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Top 10 Practical Considerations for Your Video Monitoring Initiative

TMCnews Featured Article


June 20, 2008

Top 10 Practical Considerations for Your Video Monitoring Initiative

By TMCnet Special Guest
Dr. Stefan Winkler, Principal Technologist, Symmetricom QoE Assurance Division


Ensuring high quality video is a critical component of any successful IP-based video offering. Managing video quality is essential for differentiating services, reducing customer churn and enabling faster service deployments. Service providers face a number of challenges, not only in rolling out video services as such, but also in selecting and deploying the most appropriate monitoring solution to meet their specific needs. To assist this effort, this practical guide outlines the top ten things to consider before deploying a video monitoring solution, providing recommendations and approaches for each issue.

 
1. Implement a QoE-based Monitoring Solution
 
Most triple-play service assurance solutions available today were originally designed with the goal of network performance monitoring in mind. These offerings have recently tried morphing themselves into video quality monitoring solutions by analyzing network issues and attempting to predict actual end-user video quality. Impairments to video quality however, come from a wide range of sources (source video, encoders, network, and decoders/CPE), and monitoring only network metrics renders these solutions ineffective. Moreover, even if network issues exist, raw network metrics do not provide accurate assessment of service quality, leaving you with little insight into your customers’ actual video experience. Real time video presents new challenges that traditional network monitoring solutions do not address.
 
Network QoS approaches, like MDI, only look at network metrics (delay, jitter, loss, and bandwidth) with some basic transport stream (TS) header analysis and they are not an accurate representation of end-user experience. Video QoE (quality of experience) solutions should dig deep into the content, determine impacts of network impairments on content, and model the human vision system for an accurate assessment of end-user video quality.
 
Quality of Service and Quality of Experience

Unlike QoS approaches, which report network metrics, QoE approaches report metrics that are relevant to the end-user experience and meaningful to operators attempting to understand them. In addition to Mean Opinion Score (MOS) – a high level 1-5 representation of overall video quality – some examples of QoE metrics are listed in Figure 1 above.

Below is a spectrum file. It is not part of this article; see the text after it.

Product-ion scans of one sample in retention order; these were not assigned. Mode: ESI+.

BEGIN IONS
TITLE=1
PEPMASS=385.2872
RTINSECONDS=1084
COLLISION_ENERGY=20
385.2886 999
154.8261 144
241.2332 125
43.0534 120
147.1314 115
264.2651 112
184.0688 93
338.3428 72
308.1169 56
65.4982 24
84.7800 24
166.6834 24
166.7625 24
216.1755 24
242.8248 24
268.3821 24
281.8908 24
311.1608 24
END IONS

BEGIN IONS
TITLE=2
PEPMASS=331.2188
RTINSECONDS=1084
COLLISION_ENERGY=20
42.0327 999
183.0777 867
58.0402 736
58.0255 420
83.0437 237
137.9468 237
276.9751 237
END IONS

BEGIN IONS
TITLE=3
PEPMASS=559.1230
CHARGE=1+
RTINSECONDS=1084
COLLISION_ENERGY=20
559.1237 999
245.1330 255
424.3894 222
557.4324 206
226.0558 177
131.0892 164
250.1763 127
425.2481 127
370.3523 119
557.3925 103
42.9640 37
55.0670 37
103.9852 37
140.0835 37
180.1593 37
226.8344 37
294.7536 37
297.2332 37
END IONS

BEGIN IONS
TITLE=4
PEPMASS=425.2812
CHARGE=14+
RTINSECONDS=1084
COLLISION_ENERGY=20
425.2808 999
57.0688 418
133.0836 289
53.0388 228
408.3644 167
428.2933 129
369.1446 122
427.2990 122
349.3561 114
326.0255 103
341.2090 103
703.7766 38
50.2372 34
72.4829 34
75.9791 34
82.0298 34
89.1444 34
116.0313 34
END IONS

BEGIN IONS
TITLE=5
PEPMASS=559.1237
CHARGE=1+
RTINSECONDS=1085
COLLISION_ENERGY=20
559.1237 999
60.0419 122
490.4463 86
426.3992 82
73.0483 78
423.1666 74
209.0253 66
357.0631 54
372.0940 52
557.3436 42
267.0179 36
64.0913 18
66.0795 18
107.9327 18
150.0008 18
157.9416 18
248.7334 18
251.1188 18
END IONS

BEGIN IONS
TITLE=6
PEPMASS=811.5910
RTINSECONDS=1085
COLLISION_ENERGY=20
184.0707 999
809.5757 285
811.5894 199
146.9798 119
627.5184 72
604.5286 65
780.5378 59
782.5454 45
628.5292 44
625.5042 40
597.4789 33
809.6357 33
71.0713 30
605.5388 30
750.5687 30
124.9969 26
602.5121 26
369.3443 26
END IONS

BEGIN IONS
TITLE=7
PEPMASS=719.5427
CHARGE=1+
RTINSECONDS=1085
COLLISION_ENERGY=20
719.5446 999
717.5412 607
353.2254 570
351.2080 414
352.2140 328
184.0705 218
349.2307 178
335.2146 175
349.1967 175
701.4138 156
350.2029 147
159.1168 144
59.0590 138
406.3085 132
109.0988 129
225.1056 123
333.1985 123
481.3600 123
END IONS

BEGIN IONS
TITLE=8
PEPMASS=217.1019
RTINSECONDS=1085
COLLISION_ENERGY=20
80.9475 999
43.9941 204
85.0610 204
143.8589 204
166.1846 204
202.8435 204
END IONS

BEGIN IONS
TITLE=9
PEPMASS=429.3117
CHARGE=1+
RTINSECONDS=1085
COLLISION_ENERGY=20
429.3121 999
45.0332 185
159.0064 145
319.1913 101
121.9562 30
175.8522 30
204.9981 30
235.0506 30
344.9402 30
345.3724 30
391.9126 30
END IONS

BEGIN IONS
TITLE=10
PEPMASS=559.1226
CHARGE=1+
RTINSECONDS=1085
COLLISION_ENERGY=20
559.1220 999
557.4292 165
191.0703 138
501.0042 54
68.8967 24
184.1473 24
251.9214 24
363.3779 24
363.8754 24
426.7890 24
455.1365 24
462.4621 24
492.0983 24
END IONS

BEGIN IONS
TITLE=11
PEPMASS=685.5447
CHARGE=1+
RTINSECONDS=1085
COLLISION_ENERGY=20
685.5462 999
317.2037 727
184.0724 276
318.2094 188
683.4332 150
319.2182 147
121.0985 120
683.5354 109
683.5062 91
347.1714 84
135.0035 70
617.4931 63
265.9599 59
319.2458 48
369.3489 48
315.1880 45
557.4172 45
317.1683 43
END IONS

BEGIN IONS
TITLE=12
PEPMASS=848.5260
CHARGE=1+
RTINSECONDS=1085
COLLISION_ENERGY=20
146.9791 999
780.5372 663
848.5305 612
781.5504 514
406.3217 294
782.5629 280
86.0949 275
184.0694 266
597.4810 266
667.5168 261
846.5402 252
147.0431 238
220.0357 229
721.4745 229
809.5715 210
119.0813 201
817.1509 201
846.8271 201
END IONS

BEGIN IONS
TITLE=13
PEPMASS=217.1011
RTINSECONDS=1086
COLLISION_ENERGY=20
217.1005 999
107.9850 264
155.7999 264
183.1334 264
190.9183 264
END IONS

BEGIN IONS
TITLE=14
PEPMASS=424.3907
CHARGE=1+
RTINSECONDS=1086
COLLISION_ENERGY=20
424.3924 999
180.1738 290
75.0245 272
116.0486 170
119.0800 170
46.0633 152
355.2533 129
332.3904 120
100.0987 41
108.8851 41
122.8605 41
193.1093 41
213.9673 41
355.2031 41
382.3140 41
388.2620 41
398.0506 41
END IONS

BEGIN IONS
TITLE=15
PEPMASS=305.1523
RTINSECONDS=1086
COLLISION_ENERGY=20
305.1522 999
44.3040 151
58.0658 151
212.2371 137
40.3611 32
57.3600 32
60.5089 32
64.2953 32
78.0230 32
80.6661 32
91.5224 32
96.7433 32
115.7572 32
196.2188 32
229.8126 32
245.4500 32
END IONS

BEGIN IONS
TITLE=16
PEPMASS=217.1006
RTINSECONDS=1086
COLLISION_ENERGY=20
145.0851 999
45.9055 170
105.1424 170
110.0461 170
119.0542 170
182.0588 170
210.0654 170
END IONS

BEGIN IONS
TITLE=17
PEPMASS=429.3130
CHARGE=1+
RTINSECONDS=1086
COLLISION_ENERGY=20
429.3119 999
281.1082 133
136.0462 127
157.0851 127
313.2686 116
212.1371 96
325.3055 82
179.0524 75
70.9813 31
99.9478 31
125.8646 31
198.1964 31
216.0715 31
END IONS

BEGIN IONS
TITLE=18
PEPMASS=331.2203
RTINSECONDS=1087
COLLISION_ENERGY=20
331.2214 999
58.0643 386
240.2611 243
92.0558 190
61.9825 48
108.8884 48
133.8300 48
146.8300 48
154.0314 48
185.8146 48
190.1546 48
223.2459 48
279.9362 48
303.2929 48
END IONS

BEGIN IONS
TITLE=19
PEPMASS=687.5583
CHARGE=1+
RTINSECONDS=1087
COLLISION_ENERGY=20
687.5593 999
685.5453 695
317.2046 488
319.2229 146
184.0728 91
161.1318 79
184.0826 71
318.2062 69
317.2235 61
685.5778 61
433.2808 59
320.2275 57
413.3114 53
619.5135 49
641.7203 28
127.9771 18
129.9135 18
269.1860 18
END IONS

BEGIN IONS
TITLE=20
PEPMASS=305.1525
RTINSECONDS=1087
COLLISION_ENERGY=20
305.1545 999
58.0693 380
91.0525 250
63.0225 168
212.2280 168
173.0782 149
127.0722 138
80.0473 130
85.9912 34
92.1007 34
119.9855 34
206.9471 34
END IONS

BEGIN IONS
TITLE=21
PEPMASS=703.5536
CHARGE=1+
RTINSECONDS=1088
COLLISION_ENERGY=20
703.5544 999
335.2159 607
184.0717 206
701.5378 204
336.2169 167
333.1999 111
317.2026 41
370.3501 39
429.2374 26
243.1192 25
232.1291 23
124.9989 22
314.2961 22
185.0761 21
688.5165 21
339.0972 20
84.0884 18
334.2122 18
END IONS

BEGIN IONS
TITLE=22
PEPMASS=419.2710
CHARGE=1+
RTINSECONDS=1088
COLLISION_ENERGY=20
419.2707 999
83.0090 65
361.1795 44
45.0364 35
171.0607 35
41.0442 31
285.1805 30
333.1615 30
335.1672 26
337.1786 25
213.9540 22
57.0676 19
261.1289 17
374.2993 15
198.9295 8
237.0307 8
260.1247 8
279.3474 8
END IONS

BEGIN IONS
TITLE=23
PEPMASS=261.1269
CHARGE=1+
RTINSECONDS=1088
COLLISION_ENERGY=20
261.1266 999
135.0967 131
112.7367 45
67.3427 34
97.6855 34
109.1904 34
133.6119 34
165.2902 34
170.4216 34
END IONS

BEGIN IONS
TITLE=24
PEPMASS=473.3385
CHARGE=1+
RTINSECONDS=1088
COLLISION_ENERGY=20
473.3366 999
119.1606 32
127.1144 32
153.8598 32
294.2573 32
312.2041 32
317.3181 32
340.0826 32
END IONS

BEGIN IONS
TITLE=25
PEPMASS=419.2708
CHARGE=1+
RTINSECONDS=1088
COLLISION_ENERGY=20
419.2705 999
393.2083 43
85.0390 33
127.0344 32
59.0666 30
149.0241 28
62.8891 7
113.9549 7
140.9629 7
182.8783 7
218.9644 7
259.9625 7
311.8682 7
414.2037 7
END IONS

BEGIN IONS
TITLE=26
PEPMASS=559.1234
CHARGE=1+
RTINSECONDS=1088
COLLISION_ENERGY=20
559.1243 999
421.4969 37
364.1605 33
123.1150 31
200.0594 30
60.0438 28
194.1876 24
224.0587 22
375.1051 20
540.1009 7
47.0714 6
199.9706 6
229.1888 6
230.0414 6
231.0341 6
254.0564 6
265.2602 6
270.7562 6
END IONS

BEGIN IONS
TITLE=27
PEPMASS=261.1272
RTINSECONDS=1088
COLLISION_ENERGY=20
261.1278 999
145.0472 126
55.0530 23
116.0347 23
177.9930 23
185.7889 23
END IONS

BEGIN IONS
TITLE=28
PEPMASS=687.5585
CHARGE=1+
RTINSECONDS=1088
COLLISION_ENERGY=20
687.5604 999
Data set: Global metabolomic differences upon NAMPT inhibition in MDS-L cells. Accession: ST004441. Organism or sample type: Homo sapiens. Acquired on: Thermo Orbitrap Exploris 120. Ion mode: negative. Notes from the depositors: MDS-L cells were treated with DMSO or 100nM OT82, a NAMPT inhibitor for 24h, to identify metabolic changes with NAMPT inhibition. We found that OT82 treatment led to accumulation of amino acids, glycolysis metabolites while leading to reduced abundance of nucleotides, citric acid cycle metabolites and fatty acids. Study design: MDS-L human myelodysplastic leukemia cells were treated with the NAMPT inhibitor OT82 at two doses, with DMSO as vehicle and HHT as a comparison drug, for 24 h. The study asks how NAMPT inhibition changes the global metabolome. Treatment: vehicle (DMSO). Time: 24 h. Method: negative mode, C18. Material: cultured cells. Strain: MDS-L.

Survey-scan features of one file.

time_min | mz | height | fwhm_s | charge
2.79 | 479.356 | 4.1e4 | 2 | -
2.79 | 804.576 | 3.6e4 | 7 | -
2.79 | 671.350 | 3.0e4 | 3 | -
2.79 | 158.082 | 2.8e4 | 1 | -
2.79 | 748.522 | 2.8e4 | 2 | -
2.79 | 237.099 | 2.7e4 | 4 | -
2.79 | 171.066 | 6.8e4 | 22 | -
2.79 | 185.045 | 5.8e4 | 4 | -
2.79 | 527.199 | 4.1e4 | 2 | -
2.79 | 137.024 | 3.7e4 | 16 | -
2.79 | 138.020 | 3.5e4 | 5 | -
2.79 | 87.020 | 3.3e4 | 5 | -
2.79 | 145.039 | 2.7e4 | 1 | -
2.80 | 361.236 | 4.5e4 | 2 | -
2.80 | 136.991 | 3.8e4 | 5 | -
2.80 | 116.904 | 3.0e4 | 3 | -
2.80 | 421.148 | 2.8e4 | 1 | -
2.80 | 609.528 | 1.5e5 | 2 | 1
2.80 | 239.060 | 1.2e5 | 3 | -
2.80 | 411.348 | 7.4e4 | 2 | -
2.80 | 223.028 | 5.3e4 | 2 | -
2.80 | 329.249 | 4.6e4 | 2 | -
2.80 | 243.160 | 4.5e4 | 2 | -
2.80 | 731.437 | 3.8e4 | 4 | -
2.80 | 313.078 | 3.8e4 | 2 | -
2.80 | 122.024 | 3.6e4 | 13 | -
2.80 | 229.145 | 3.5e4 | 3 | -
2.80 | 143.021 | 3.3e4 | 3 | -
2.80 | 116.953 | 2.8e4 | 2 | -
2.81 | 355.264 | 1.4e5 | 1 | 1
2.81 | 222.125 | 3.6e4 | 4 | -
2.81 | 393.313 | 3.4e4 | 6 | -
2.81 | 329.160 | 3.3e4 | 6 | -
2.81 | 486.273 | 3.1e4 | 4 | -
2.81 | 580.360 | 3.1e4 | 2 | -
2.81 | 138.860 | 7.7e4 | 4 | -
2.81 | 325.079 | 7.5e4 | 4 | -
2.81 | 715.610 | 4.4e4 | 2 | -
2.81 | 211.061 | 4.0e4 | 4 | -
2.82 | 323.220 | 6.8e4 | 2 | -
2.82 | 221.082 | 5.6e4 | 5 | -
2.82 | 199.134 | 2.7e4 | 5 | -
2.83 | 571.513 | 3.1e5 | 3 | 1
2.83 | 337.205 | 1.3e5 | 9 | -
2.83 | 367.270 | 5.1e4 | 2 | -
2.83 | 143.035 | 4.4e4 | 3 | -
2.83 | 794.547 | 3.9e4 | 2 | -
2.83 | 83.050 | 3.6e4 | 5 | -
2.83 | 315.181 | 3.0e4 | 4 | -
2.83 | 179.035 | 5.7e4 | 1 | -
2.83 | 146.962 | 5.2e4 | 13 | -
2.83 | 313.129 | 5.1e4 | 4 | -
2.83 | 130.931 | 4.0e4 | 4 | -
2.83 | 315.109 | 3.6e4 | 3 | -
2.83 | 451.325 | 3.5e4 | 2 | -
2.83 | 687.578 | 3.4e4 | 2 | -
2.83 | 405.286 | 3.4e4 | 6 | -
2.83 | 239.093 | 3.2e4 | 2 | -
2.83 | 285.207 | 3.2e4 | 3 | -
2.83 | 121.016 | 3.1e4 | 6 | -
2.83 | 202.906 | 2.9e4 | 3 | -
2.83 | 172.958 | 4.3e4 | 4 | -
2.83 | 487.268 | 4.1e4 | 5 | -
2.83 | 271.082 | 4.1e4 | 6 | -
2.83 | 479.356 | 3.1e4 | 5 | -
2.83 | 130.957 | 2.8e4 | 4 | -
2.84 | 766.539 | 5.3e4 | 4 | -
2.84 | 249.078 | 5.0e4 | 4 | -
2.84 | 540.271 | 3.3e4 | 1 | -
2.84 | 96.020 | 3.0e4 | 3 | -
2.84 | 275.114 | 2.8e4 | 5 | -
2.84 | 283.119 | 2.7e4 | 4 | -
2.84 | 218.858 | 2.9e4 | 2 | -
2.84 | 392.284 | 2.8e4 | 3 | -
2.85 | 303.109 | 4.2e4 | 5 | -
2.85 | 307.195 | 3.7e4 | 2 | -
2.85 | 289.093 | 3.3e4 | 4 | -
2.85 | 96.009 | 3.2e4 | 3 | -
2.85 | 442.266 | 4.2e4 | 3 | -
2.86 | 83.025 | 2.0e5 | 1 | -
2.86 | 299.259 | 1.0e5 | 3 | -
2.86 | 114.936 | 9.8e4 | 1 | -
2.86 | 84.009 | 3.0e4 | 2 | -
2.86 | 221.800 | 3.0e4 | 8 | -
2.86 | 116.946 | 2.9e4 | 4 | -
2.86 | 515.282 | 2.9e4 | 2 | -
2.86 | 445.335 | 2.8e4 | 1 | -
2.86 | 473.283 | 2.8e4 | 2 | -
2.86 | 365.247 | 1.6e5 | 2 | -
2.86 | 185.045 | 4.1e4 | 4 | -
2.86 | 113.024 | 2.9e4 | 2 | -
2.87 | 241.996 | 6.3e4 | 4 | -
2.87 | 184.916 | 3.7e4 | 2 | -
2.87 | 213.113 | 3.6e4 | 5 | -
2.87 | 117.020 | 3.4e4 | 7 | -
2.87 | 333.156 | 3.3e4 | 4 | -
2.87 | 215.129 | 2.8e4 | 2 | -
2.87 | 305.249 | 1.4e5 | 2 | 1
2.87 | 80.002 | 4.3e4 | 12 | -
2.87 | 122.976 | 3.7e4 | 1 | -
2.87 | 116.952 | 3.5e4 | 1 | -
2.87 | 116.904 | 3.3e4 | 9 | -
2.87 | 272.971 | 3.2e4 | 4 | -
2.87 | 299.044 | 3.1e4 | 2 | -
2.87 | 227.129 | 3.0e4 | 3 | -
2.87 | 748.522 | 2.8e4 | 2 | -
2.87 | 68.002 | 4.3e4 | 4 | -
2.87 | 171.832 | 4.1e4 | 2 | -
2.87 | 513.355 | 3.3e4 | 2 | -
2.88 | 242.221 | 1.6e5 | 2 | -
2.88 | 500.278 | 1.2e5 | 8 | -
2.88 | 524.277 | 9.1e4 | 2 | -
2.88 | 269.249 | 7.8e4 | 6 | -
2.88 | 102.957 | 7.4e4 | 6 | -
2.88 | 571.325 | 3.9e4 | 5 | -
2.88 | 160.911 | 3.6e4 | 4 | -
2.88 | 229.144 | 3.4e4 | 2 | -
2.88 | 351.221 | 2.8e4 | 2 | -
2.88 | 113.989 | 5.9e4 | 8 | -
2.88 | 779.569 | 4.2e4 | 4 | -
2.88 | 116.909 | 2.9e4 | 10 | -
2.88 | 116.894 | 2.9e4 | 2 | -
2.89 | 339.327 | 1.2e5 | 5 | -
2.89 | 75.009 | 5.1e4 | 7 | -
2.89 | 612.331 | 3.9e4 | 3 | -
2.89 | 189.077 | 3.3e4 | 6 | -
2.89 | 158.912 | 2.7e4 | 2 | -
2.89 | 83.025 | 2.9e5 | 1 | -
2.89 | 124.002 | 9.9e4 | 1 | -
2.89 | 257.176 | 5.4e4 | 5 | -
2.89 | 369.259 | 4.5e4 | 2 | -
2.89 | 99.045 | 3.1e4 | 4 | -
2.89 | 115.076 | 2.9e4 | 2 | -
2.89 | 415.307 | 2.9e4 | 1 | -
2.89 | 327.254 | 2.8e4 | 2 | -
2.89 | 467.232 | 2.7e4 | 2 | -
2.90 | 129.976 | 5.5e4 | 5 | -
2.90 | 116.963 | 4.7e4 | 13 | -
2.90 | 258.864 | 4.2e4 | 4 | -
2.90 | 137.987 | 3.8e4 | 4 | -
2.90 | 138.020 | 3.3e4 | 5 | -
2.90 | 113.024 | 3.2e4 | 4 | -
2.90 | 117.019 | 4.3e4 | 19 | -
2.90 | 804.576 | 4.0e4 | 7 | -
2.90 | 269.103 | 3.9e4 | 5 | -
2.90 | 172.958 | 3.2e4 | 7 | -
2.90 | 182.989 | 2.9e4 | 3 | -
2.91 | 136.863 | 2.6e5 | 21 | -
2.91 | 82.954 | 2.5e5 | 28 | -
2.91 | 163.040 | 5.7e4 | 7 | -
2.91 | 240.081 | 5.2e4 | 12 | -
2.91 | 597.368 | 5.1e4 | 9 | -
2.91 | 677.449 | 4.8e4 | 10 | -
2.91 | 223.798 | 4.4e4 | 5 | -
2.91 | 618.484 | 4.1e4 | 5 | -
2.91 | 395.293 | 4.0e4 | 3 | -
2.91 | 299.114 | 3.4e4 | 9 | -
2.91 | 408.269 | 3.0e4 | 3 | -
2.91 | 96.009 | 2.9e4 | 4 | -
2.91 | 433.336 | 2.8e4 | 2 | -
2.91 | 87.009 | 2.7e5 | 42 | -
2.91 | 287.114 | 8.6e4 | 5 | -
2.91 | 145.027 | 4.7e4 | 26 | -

Figure 2 below shows the most common video impairments observed by IPTV operators. As the chart indicates, the most common and major issues seen today turn out to be rather basic problems (black screen, video freeze, lost audio, etc.). Operators should be sure to deploy a QoE solution that addresses these issues first and foremost. 

Types of Video Errors
 
2. Understand the End User Experience
 
One of the foremost challenges in controlling video service quality is understanding what’s actually happening with the video as the user views it. Unfortunately today, short of conducting surveys and interviews, operators lack the tools necessary to obtain an accurate assessment of video quality as perceived by the end user. In addition, diagnosing and troubleshooting are equally challenging tasks since relevant information generally doesn’t exist.
 
The main objective in any monitoring program is to understand what’s actually happening with the video when it reaches the customers’ home. This includes all aspects of the user experience – first and foremost, these are video and audio quality, but they also include lip-sync and user interactions such as zap times. After understanding the issues, subsequent steps can be implemented to diagnose, troubleshoot and isolate root causes. A video monitoring solution should achieve all these objectives.
 
3. Monitor the Headend
 
Headend problems are significant since these generally represent major issues and service degradations affecting many, if not all, customers and need adequate detection mechanisms. Furthermore, a lot of processing takes place at the headend that can potentially affect the video. It is here that most of the video encoding, transcoding, rate shaping, program insertion, multiplexing, DRM/encryption, etc. take place. As a result, common problems at the headend include video content impairments, some of which are listed below.
 
Common Headend Issues
Pre-Encoder (From content provider)
Post-Encoder (Compressed)
 — Black-out
 — Blockiness
 — Blur
 — Color issues
 — Video freeze, jerkiness
 — Missing audio
 — Audio loudness
 — Degraded video quality
 — Compression impairments
 — Bitstream (News - Alert)/transport stream issues
 — Codec specific issues
 — Streamer impairments
 — Audio/video out of sync
 — Degraded audio quality
 
High performance headend analyzers are needed to examine, in real time, the quality and integrity of source video and detect transcoding and encoding impairments. Such monitoring solutions can also reduce the need for “golden eye” operations personnel by automatically validating and highlighting the presence of major issues. Network probes cannot perform these measurements.
 
4. Home: The Missing Link
 
Last mile and home network problems account for up to 75% of all quality issues seen by service providers and must be effectively addressed. A monitoring solution is not end-to-end unless it effectively covers this network demarcation with a CPE-based solution.
 
Hand-held solutions used by technical field personnel are reactive approaches which require truck rolls – a requirement these end-to-end monitoring solutions should be designed to reduce. Deploying hardware probes in all DSLAM sites is not cost effective either. More proactive solutions are needed to scale seamlessly as subscribers are added to the network.